4 October 2010
Japan may buy US drones: report
by Staff Writers


Tokyo (AFP) - Japan's Defence Ministry is looking to buy three US-made Global Hawk spy drones to help monitor China's military movements and North Korea's nuclear and missile programmes, a report said Monday.

Japan hopes to use the camera-equipped unarmed aircraft to boost the officially pacifist nation's intelligence-gathering capabilities, watch remote islands and monitor suspicious ships in and near its waters, Kyodo News said.

The unmanned high-altitude reconnaissance aircraft each cost around 50 million dollars, Kyodo said, citing unnamed ministry sources.

Equipped with sophisticated communications capabilities, the Global Hawk can fly at an altitude of 60,000 feet (18,000 metres) -- about twice as high as commercial passenger planes -- for more than 30 hours on autopilot, it said.

An ongoing territorial row with China that began when Tokyo arrested a Chinese trawler captain in disputed waters in the East China Sea nearly four weeks ago has frayed diplomatic ties between the two Asian powers.

Japan's defence ministry hopes to include the drone purchase plan in its new mid-term defence programme, which covers the period up to March 2016, Kyodo said.

In what would inevitably raise tensions with China, Japan and the United States are also planning to hold a joint military exercise in December with a focus on defending remote Japanese islands, Kyodo said in a separate report.

The exercise, using a scenario in which remote islands are invaded by armed forces, would deploy Japan-based US aircraft carrier USS George Washington in the sea drill and Japanese ground troops on the land, Kyodo said.

earlier related report
Japan to probe claims it sought nuclear arms in 1960s

Tokyo (AFP) Oct 4, 2010 - Japan is to investigate a report that it considered arming itself with nuclear weapons in the late 1960s despite its pacifist vow to shun them, a senior government official said Monday.

Public broadcaster NHK reported that Japan secretly considered going nuclear and sought advice from what was then West Germany in meetings with foreign ministry officials in February 1969 in the Japanese resort of Hakone.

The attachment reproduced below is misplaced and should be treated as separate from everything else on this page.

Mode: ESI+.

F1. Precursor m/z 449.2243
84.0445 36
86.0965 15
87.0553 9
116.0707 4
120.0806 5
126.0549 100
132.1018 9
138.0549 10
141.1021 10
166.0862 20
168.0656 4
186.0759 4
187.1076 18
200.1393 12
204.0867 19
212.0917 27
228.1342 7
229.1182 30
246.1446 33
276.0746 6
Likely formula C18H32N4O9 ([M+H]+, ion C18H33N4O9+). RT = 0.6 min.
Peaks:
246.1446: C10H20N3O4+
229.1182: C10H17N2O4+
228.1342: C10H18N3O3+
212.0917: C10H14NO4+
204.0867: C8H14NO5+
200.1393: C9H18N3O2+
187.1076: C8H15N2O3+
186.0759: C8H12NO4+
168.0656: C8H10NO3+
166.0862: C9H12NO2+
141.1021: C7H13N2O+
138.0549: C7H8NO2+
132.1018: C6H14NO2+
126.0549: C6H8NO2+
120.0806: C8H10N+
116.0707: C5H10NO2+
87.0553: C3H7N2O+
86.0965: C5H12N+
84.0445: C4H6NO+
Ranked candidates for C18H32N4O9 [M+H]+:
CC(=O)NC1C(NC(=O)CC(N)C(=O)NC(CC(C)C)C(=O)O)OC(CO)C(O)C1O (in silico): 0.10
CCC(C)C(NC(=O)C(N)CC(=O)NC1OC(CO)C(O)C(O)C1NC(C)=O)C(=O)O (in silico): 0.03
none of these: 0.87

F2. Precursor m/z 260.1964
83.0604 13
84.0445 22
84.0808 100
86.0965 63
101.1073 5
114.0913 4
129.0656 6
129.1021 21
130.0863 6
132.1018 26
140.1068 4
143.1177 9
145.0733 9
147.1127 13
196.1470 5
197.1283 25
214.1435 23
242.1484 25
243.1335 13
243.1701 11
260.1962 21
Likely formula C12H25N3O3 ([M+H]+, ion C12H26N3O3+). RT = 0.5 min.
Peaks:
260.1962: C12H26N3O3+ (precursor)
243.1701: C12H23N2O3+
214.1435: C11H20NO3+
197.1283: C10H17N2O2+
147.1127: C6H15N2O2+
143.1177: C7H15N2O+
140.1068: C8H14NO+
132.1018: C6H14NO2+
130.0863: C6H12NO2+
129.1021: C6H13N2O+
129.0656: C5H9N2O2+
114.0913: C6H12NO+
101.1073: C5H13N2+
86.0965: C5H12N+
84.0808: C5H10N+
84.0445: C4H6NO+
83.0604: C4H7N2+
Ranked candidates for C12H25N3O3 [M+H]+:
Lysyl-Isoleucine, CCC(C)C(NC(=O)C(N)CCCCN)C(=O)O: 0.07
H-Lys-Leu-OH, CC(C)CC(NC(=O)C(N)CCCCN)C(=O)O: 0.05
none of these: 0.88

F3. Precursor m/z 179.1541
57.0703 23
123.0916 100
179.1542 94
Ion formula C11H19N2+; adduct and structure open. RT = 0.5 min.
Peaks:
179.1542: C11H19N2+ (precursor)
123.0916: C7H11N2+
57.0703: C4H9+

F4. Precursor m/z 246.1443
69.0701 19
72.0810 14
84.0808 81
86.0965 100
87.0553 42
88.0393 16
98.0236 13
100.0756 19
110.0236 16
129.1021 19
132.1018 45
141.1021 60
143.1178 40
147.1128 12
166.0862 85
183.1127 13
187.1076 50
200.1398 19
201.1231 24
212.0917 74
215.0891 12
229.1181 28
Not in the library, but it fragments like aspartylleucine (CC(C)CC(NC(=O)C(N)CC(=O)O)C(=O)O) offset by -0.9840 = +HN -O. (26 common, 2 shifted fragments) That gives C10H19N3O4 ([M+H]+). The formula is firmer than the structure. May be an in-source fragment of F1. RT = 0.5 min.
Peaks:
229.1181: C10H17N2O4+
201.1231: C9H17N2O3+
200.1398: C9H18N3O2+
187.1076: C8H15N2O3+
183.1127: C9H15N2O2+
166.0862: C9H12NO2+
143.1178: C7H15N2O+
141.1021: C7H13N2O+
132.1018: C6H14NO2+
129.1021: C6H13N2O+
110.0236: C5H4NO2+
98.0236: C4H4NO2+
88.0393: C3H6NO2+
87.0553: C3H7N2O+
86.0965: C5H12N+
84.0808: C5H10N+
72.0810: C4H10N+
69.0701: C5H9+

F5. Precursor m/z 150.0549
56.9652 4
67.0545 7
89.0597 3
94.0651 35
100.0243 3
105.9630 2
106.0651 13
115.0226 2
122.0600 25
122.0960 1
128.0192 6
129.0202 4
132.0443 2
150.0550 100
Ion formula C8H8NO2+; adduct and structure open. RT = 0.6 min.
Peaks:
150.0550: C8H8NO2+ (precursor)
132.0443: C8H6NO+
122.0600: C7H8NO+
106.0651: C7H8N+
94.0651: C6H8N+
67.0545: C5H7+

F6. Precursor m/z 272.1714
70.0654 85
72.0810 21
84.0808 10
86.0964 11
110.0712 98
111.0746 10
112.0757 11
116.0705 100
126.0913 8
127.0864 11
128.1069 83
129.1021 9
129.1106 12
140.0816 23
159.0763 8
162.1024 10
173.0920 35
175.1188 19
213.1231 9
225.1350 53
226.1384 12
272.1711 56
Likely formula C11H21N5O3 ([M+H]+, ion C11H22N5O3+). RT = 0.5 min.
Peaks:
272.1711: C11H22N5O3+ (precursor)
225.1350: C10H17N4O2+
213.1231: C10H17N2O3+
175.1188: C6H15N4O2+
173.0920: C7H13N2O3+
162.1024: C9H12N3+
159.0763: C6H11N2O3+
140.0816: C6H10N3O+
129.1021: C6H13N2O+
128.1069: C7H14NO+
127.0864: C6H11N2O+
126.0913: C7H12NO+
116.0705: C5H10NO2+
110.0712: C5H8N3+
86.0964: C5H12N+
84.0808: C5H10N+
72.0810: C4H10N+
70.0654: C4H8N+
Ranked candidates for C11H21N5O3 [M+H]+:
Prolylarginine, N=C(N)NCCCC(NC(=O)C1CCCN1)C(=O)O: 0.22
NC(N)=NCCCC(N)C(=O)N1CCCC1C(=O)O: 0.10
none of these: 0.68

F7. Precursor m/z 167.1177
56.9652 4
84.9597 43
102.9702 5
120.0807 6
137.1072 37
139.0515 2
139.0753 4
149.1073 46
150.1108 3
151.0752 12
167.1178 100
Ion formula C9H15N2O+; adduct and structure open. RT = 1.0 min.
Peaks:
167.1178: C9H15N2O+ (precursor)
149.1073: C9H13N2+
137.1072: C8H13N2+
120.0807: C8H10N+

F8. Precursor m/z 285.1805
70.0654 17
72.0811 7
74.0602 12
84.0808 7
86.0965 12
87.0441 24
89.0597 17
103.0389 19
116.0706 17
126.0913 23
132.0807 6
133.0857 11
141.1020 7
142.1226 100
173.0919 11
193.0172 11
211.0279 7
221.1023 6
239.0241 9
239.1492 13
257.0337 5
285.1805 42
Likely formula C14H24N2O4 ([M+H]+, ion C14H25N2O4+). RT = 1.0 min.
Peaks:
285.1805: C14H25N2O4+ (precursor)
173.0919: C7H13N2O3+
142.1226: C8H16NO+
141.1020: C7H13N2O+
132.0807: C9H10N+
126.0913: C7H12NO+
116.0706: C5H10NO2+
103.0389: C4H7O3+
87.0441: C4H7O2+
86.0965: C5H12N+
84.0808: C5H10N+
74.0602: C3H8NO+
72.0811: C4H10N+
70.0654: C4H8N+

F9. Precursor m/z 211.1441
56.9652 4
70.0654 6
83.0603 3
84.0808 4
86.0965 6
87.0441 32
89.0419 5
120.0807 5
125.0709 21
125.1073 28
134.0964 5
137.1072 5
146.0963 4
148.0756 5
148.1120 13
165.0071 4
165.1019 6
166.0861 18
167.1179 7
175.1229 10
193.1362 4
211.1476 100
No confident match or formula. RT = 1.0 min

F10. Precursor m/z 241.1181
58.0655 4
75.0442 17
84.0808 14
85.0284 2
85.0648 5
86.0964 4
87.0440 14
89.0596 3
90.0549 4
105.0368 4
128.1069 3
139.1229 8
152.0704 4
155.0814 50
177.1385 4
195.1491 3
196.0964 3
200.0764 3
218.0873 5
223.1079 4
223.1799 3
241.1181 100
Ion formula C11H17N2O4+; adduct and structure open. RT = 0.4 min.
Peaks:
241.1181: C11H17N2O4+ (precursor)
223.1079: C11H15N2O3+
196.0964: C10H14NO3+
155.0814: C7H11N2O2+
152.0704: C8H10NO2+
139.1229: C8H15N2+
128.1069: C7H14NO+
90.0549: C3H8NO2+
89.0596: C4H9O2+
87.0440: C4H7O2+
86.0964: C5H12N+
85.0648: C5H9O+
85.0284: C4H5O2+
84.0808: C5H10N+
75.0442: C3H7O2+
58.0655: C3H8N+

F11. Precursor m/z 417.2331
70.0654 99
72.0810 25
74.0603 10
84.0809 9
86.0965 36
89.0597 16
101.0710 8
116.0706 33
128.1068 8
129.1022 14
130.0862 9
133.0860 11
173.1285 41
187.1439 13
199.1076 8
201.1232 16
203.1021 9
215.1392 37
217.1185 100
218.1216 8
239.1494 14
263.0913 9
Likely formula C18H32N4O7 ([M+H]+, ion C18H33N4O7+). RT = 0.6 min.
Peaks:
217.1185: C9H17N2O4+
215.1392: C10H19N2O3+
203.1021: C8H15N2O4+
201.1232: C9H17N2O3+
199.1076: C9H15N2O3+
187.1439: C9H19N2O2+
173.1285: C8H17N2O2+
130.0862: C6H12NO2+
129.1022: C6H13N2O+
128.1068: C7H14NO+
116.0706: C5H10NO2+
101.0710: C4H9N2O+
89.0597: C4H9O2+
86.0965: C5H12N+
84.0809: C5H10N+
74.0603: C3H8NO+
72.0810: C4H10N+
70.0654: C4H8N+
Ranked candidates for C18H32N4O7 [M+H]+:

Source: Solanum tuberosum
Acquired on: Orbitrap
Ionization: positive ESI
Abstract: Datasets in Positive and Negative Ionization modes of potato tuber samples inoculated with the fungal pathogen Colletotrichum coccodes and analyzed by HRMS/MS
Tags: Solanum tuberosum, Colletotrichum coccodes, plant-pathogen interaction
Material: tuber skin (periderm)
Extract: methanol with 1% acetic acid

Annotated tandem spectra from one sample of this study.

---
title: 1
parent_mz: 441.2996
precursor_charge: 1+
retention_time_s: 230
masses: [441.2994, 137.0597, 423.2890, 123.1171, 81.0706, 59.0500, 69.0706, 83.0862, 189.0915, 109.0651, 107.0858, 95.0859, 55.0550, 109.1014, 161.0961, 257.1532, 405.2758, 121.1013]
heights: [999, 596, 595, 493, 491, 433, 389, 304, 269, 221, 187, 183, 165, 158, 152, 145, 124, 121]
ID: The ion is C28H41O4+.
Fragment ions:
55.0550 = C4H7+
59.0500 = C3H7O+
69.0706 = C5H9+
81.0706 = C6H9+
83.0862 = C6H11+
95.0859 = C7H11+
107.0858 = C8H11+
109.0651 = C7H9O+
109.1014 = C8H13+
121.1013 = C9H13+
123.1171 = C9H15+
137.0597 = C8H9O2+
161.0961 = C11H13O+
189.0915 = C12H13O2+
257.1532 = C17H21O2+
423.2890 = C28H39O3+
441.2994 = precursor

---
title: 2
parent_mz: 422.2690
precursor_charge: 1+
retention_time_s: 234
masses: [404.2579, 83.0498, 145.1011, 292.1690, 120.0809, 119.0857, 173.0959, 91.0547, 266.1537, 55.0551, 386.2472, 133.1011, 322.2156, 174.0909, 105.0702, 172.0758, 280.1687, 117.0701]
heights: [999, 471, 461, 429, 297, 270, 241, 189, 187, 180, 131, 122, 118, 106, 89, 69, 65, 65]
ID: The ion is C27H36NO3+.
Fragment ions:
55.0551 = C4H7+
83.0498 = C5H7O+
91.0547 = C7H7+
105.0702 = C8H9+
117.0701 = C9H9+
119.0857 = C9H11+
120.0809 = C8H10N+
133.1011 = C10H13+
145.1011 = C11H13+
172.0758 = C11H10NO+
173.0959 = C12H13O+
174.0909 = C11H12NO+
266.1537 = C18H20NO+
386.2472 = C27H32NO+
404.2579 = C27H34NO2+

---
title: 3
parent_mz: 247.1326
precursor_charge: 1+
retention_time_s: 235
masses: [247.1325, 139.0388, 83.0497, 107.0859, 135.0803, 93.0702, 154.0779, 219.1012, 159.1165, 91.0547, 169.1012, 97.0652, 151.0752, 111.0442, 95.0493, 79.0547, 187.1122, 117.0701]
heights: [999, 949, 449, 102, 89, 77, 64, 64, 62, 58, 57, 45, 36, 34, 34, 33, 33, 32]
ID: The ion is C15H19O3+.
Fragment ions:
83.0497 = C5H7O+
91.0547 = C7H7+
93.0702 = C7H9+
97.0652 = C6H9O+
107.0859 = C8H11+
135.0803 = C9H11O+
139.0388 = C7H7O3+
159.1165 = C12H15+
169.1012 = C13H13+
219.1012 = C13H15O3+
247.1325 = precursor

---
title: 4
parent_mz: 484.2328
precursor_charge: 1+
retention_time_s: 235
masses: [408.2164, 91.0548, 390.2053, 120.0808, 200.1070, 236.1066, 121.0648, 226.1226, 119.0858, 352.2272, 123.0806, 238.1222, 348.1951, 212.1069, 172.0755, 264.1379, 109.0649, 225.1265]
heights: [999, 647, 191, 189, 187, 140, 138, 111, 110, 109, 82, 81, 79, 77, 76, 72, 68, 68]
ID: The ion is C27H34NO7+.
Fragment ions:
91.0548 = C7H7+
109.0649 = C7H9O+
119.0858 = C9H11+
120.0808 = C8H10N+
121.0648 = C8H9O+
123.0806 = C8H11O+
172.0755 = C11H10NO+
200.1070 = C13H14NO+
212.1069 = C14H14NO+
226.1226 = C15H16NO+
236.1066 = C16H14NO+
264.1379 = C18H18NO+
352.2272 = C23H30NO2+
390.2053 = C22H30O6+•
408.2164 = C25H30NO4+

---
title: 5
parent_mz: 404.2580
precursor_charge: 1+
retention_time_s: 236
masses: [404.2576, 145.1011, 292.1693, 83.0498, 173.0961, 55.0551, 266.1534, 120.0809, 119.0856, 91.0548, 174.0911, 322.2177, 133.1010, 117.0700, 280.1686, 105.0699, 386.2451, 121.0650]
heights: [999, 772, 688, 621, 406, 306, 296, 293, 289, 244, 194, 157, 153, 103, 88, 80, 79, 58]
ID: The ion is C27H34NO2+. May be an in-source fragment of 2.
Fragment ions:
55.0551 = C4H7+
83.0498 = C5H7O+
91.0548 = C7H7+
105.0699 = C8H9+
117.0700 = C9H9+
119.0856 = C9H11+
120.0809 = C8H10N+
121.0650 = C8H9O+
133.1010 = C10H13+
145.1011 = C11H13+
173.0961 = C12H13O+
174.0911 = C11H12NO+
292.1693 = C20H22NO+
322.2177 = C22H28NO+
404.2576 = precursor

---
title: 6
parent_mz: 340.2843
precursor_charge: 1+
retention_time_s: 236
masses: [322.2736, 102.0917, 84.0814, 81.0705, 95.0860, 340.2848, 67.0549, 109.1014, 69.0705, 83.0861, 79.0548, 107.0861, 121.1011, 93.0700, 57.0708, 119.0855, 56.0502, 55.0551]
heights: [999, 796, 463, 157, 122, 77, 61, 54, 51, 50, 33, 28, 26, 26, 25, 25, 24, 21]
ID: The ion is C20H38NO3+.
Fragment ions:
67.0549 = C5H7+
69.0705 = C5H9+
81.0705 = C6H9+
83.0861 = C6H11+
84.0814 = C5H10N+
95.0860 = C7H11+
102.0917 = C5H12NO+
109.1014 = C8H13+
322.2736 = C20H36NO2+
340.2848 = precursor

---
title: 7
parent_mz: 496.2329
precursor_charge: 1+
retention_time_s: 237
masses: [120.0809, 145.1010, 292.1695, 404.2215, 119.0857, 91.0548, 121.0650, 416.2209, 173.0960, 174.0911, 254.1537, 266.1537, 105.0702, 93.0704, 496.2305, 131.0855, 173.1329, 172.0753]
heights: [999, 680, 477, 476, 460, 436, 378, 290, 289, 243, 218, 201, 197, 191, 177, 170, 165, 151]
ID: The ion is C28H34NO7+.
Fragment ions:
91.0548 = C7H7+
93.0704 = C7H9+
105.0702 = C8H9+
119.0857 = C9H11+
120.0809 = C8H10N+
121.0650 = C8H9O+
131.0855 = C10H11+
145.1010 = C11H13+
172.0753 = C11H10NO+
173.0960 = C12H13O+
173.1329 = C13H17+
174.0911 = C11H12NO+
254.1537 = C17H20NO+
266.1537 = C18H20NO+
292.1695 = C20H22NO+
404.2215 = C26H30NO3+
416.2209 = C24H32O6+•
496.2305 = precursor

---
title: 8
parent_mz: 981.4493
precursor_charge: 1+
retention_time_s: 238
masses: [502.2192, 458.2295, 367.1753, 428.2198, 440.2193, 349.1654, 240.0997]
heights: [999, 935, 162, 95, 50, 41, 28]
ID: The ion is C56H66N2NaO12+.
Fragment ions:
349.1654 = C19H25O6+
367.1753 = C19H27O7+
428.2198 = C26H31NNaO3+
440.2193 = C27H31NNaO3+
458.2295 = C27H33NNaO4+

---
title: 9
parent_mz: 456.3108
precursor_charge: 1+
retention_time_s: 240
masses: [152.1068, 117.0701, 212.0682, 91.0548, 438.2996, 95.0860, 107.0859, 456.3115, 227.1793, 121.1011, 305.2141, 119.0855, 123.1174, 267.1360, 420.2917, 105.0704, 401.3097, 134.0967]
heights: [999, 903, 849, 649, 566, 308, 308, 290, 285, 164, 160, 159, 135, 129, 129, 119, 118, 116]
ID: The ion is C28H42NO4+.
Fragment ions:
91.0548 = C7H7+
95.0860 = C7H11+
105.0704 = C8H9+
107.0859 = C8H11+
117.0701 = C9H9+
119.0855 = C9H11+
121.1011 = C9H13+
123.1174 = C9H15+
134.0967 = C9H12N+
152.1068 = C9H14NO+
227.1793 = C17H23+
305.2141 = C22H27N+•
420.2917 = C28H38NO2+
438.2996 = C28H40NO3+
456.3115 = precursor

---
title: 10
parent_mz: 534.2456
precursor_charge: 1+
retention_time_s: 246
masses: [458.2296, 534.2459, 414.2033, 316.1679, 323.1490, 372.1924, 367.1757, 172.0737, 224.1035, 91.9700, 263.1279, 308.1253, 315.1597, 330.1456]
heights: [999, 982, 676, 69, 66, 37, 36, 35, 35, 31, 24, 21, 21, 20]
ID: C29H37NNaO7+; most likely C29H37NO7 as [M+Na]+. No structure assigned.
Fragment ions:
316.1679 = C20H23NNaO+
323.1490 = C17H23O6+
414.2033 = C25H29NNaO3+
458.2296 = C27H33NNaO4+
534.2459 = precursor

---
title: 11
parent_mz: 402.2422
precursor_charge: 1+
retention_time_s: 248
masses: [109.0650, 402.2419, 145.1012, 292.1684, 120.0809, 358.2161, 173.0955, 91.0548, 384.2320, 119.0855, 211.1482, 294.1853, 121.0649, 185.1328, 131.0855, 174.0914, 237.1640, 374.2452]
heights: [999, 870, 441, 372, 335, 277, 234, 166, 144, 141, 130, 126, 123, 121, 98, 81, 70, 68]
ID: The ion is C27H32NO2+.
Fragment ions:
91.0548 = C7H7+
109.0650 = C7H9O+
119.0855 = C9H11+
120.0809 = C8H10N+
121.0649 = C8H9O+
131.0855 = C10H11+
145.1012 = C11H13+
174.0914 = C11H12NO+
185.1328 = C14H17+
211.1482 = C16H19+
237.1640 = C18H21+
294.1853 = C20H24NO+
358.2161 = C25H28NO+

The report cited confidential West German foreign ministry documents.

Japanese Foreign Minister Seiji Maehara has ordered his ministry to investigate the report, State Secretary for Foreign Affairs Takeaki Matsumoto told a news conference.

Chief Cabinet Secretary Yoshito Sengoku, the top government spokesman, said details of the allegation needed to be clarified, including which "chain of command" was responsible for such talks.

Japan, the only nation to be attacked with nuclear weapons, was hit with two atomic bombs by the United States in the closing days of World War II.

It has maintained its policy against the possession, production and presence of nuclear weapons in its territory since 1967.

The non-nuclear principles were first declared by then-prime minister Eisaku Sato in 1967 and a resolution to abide by them was adopted in parliament in 1971.

In the secret talks, the Japanese side said it had sufficient technology to produce nuclear weapons to guard itself against the nuclearisation of the region after China conducted a nuclear test in 1964, NHK reported.

But Germany, divided after World War II, responded that it would be difficult to cooperate with any Japanese nuclear ambitions.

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